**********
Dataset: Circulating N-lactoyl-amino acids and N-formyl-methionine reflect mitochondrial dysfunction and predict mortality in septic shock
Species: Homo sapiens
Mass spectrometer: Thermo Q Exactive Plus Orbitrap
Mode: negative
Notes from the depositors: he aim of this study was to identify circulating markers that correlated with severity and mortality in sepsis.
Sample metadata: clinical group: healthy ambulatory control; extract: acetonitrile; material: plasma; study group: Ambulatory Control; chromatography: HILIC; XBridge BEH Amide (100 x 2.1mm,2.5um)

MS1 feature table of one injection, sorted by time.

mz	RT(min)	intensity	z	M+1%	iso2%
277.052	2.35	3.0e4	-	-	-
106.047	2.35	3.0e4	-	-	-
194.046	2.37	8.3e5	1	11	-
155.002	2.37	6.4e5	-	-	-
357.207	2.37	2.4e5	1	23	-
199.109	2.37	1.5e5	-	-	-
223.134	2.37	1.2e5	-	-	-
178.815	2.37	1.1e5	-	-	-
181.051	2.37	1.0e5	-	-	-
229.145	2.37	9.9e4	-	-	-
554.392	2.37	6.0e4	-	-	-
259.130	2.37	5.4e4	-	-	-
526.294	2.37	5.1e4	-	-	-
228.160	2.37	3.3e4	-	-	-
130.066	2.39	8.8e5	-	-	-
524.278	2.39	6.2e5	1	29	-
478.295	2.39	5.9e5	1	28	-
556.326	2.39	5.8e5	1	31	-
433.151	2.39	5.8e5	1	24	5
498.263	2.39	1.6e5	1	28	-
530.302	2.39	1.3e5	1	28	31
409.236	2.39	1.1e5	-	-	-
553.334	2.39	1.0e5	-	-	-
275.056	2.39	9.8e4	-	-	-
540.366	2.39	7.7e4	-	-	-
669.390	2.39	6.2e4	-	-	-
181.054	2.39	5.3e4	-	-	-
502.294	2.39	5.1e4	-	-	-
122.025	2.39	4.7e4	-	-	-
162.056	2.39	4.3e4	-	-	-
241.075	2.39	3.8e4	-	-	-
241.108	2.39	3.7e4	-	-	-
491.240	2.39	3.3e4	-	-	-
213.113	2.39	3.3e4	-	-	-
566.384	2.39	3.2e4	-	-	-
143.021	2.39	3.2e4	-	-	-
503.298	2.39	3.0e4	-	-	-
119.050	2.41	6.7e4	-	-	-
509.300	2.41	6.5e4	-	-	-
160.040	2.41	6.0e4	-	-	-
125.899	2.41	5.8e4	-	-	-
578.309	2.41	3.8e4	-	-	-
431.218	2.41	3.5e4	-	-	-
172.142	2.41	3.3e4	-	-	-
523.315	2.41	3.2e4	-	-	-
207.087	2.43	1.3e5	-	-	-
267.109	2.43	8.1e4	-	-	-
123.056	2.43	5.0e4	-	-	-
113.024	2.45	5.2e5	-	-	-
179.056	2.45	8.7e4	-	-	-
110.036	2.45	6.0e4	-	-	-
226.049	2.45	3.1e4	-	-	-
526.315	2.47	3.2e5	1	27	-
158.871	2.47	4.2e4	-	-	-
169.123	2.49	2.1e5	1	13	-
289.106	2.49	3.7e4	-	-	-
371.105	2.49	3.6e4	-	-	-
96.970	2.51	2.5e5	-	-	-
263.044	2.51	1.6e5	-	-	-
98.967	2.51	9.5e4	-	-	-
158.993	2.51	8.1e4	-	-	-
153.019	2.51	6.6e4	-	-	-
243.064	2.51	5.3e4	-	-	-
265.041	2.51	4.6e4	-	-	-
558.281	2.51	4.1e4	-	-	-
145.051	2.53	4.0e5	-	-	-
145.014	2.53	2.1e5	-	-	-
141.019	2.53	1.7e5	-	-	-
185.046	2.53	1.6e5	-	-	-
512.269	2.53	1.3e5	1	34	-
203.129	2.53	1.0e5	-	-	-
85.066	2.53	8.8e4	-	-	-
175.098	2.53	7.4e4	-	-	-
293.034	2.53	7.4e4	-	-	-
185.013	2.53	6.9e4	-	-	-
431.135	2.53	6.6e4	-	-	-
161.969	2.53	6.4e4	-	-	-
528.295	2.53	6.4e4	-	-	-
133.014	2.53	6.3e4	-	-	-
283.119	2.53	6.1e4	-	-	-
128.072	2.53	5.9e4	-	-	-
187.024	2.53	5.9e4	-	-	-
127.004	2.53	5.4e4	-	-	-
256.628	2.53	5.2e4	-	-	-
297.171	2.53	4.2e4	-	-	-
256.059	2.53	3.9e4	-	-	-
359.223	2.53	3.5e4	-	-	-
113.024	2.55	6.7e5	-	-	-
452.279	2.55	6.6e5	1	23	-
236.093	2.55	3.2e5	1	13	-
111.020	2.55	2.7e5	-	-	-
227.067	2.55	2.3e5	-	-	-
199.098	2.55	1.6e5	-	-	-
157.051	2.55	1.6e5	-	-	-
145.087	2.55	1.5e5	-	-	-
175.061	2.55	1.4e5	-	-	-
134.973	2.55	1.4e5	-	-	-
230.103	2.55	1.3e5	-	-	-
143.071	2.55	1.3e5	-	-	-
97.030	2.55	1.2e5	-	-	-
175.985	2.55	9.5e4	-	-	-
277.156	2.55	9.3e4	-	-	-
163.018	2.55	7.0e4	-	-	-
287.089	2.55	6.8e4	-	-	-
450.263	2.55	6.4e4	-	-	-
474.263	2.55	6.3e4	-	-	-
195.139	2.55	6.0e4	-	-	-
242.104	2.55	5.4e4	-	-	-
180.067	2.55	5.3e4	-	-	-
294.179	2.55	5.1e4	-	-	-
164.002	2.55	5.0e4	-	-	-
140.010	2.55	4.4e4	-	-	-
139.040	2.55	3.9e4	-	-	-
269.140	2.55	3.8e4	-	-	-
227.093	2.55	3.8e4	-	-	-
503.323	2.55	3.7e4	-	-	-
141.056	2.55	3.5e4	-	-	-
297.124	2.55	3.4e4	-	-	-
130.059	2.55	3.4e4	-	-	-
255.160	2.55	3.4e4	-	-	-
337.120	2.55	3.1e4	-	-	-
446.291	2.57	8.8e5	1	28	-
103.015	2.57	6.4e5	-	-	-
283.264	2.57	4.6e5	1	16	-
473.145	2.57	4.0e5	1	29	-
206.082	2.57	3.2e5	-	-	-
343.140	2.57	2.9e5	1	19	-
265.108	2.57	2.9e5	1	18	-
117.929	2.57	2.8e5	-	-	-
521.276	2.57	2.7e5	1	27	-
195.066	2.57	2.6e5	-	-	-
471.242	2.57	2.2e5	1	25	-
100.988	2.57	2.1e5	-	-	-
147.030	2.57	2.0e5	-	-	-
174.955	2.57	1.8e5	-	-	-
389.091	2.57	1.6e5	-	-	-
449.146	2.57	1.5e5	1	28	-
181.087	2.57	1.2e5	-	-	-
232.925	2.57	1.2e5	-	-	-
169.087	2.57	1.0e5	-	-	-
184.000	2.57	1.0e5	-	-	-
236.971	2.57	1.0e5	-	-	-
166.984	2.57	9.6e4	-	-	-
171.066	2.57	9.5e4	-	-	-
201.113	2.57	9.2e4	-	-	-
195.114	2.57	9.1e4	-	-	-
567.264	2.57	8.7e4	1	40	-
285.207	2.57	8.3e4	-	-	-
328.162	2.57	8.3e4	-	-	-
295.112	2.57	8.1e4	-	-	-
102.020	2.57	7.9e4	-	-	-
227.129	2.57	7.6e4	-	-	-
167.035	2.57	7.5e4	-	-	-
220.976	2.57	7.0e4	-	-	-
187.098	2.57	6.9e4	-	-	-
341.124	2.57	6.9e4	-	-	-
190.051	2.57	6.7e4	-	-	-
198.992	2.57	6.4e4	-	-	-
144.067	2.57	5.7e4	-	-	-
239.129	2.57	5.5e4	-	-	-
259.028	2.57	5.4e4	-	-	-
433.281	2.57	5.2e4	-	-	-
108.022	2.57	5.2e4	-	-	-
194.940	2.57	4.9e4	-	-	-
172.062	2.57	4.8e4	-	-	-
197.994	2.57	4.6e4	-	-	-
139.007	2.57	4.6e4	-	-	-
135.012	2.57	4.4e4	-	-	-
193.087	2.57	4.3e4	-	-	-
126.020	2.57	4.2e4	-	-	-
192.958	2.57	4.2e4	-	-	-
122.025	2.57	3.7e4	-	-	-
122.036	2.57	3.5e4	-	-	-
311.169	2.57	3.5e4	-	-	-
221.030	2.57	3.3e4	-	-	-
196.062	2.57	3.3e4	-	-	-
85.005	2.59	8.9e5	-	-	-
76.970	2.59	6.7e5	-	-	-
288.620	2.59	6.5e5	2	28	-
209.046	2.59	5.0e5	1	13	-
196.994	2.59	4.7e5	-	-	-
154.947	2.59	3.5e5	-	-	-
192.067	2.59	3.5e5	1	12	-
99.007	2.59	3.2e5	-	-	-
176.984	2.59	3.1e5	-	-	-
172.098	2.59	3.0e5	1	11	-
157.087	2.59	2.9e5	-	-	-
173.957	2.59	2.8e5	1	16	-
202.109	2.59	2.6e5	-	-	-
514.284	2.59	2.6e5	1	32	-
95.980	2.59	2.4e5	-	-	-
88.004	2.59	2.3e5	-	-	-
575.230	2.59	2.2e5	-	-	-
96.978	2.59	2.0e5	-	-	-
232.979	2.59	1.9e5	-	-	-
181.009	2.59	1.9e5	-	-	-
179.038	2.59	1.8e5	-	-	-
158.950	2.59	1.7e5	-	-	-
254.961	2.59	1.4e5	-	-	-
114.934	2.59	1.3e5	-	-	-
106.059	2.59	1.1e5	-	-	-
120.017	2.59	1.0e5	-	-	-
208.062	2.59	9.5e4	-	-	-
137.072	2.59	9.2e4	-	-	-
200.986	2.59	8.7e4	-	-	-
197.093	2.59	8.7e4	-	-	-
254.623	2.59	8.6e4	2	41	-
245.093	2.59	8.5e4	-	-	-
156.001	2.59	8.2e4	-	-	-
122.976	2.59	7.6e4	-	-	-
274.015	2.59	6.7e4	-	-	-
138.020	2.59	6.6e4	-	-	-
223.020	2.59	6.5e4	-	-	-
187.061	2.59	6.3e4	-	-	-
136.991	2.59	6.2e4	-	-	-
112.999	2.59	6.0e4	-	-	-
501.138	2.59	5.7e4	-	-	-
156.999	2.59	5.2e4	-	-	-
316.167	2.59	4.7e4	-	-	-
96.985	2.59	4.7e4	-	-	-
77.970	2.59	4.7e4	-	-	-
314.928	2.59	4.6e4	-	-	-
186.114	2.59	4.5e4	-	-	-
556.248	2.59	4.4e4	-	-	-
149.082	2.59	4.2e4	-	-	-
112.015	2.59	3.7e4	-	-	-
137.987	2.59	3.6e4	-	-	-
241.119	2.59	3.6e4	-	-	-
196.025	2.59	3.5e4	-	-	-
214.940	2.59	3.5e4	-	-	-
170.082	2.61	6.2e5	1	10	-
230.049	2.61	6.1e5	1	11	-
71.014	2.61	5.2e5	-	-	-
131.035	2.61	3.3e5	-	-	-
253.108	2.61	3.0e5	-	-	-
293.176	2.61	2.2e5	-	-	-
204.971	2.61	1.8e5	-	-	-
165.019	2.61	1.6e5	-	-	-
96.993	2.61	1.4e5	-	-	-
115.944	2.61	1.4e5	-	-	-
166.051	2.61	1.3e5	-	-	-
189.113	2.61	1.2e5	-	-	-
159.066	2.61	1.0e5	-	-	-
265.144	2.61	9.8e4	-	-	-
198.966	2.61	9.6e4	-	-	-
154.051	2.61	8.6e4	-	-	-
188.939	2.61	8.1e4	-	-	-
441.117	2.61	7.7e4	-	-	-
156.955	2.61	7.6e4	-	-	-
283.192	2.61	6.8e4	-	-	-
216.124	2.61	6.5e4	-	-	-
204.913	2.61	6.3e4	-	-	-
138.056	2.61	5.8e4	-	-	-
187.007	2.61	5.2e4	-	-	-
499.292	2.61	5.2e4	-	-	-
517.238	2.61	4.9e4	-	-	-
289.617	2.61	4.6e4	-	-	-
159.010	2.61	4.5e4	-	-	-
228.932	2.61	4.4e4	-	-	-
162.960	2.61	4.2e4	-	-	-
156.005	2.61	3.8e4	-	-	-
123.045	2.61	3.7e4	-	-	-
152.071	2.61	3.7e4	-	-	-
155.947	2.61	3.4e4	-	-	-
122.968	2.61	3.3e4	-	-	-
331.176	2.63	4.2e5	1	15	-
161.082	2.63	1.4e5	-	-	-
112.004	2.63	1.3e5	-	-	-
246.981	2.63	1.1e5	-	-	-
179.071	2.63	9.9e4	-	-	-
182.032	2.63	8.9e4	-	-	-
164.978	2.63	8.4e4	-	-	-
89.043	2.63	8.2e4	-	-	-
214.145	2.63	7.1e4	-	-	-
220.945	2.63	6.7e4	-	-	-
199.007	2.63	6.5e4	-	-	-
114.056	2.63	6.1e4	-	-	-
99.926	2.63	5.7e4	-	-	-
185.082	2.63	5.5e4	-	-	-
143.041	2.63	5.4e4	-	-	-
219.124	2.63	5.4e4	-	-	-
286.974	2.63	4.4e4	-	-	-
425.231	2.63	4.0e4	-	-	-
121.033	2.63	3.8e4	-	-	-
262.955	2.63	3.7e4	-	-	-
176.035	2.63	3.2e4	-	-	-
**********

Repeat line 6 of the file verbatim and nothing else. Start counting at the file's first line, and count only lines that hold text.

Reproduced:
Sample metadata: clinical group: healthy ambulatory control; extract: acetonitrile; material: plasma; study group: Ambulatory Control; chromatography: HILIC; XBridge BEH Amide (100 x 2.1mm,2.5um)